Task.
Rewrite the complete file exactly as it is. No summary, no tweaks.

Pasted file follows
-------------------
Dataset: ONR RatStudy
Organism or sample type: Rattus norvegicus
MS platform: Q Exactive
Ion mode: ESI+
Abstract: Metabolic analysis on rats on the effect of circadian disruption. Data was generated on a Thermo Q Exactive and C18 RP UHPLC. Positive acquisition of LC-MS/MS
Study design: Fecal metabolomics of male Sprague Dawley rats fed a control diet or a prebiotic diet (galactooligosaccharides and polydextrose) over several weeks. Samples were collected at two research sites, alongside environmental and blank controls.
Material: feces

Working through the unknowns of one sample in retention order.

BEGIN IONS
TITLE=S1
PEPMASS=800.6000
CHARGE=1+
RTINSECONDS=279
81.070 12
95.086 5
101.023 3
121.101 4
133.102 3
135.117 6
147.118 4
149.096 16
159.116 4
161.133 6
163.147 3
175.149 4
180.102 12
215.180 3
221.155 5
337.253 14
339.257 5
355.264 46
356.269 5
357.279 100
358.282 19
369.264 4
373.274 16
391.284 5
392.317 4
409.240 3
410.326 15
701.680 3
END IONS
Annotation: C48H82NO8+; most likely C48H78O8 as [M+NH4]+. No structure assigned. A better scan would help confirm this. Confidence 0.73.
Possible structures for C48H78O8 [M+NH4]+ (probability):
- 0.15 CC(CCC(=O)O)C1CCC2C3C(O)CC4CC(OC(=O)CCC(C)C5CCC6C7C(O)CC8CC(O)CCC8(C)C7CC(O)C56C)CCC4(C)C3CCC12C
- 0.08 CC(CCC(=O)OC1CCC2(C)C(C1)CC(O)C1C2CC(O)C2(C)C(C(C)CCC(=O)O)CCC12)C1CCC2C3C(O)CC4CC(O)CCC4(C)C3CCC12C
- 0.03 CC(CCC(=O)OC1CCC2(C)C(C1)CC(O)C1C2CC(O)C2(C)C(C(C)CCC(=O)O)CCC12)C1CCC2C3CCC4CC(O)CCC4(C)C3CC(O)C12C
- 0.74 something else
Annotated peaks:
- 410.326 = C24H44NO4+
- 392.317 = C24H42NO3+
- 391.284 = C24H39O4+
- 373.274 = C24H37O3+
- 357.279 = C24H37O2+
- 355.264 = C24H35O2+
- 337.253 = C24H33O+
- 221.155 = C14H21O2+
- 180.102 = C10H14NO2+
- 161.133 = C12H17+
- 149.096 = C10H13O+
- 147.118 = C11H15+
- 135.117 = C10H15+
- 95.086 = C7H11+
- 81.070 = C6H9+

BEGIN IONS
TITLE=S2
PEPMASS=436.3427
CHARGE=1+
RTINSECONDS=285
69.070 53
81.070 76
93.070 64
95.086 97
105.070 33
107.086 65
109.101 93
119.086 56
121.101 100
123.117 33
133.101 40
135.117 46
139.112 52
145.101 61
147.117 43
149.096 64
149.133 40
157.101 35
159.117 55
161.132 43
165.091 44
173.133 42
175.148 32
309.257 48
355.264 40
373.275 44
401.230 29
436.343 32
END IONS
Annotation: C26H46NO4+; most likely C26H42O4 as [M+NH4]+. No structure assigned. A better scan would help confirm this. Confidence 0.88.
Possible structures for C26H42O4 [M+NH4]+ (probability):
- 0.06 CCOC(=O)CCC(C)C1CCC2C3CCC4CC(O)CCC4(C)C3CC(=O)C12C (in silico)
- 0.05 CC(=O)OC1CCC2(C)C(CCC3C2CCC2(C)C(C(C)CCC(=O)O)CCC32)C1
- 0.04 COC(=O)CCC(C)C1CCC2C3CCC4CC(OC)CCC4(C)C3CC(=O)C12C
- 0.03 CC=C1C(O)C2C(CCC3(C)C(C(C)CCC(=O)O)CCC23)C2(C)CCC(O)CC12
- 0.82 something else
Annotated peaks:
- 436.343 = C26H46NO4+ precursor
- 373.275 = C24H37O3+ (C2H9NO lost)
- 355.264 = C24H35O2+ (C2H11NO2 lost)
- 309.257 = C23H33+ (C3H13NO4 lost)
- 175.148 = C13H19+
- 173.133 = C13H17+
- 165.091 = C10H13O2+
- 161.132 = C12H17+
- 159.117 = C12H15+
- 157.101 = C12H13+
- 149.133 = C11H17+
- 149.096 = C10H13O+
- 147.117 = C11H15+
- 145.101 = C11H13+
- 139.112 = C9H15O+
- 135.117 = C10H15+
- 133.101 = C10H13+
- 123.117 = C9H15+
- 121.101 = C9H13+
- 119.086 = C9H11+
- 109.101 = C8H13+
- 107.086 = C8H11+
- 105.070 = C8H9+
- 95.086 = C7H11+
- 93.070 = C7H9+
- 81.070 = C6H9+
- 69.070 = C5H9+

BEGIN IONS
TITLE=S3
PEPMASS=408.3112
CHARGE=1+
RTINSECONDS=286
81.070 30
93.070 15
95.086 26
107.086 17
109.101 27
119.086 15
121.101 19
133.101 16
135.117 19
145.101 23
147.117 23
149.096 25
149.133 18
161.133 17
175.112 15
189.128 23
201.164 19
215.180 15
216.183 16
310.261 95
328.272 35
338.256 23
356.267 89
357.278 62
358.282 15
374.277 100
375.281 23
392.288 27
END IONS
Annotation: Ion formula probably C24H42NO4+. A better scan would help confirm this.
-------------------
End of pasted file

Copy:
Dataset: ONR RatStudy
Organism or sample type: Rattus norvegicus
MS platform: Q Exactive
Ion mode: ESI+
Abstract: Metabolic analysis on rats on the effect of circadian disruption. Data was generated on a Thermo Q Exactive and C18 RP UHPLC. Positive acquisition of LC-MS/MS
Study design: Fecal metabolomics of male Sprague Dawley rats fed a control diet or a prebiotic diet (galactooligosaccharides and polydextrose) over several weeks. Samples were collected at two research sites, alongside environmental and blank controls.
Material: feces

Working through the unknowns of one sample in retention order.

BEGIN IONS
TITLE=S1
PEPMASS=800.6000
CHARGE=1+
RTINSECONDS=279
81.070 12
95.086 5
101.023 3
121.101 4
133.102 3
135.117 6
147.118 4
149.096 16
159.116 4
161.133 6
163.147 3
175.149 4
180.102 12
215.180 3
221.155 5
337.253 14
339.257 5
355.264 46
356.269 5
357.279 100
358.282 19
369.264 4
373.274 16
391.284 5
392.317 4
409.240 3
410.326 15
701.680 3
END IONS
Annotation: C48H82NO8+; most likely C48H78O8 as [M+NH4]+. No structure assigned. A better scan would help confirm this. Confidence 0.73.
Possible structures for C48H78O8 [M+NH4]+ (probability):
- 0.15 CC(CCC(=O)O)C1CCC2C3C(O)CC4CC(OC(=O)CCC(C)C5CCC6C7C(O)CC8CC(O)CCC8(C)C7CC(O)C56C)CCC4(C)C3CCC12C
- 0.08 CC(CCC(=O)OC1CCC2(C)C(C1)CC(O)C1C2CC(O)C2(C)C(C(C)CCC(=O)O)CCC12)C1CCC2C3C(O)CC4CC(O)CCC4(C)C3CCC12C
- 0.03 CC(CCC(=O)OC1CCC2(C)C(C1)CC(O)C1C2CC(O)C2(C)C(C(C)CCC(=O)O)CCC12)C1CCC2C3CCC4CC(O)CCC4(C)C3CC(O)C12C
- 0.74 something else
Annotated peaks:
- 410.326 = C24H44NO4+
- 392.317 = C24H42NO3+
- 391.284 = C24H39O4+
- 373.274 = C24H37O3+
- 357.279 = C24H37O2+
- 355.264 = C24H35O2+
- 337.253 = C24H33O+
- 221.155 = C14H21O2+
- 180.102 = C10H14NO2+
- 161.133 = C12H17+
- 149.096 = C10H13O+
- 147.118 = C11H15+
- 135.117 = C10H15+
- 95.086 = C7H11+
- 81.070 = C6H9+

BEGIN IONS
TITLE=S2
PEPMASS=436.3427
CHARGE=1+
RTINSECONDS=285
69.070 53
81.070 76
93.070 64
95.086 97
105.070 33
107.086 65
109.101 93
119.086 56
121.101 100
123.117 33
133.101 40
135.117 46
139.112 52
145.101 61
147.117 43
149.096 64
149.133 40
157.101 35
159.117 55
161.132 43
165.091 44
173.133 42
175.148 32
309.257 48
355.264 40
373.275 44
401.230 29
436.343 32
END IONS
Annotation: C26H46NO4+; most likely C26H42O4 as [M+NH4]+. No structure assigned. A better scan would help confirm this. Confidence 0.88.
Possible structures for C26H42O4 [M+NH4]+ (probability):
- 0.06 CCOC(=O)CCC(C)C1CCC2C3CCC4CC(O)CCC4(C)C3CC(=O)C12C (in silico)
- 0.05 CC(=O)OC1CCC2(C)C(CCC3C2CCC2(C)C(C(C)CCC(=O)O)CCC32)C1
- 0.04 COC(=O)CCC(C)C1CCC2C3CCC4CC(OC)CCC4(C)C3CC(=O)C12C
- 0.03 CC=C1C(O)C2C(CCC3(C)C(C(C)CCC(=O)O)CCC23)C2(C)CCC(O)CC12
- 0.82 something else
Annotated peaks:
- 436.343 = C26H46NO4+ precursor
- 373.275 = C24H37O3+ (C2H9NO lost)
- 355.264 = C24H35O2+ (C2H11NO2 lost)
- 309.257 = C23H33+ (C3H13NO4 lost)
- 175.148 = C13H19+
- 173.133 = C13H17+
- 165.091 = C10H13O2+
- 161.132 = C12H17+
- 159.117 = C12H15+
- 157.101 = C12H13+
- 149.133 = C11H17+
- 149.096 = C10H13O+
- 147.117 = C11H15+
- 145.101 = C11H13+
- 139.112 = C9H15O+
- 135.117 = C10H15+
- 133.101 = C10H13+
- 123.117 = C9H15+
- 121.101 = C9H13+
- 119.086 = C9H11+
- 109.101 = C8H13+
- 107.086 = C8H11+
- 105.070 = C8H9+
- 95.086 = C7H11+
- 93.070 = C7H9+
- 81.070 = C6H9+
- 69.070 = C5H9+

BEGIN IONS
TITLE=S3
PEPMASS=408.3112
CHARGE=1+
RTINSECONDS=286
81.070 30
93.070 15
95.086 26
107.086 17
109.101 27
119.086 15
121.101 19
133.101 16
135.117 19
145.101 23
147.117 23
149.096 25
149.133 18
161.133 17
175.112 15
189.128 23
201.164 19
215.180 15
216.183 16
310.261 95
328.272 35
338.256 23
356.267 89
357.278 62
358.282 15
374.277 100
375.281 23
392.288 27
END IONS
Annotation: Ion formula probably C24H42NO4+. A better scan would help confirm this.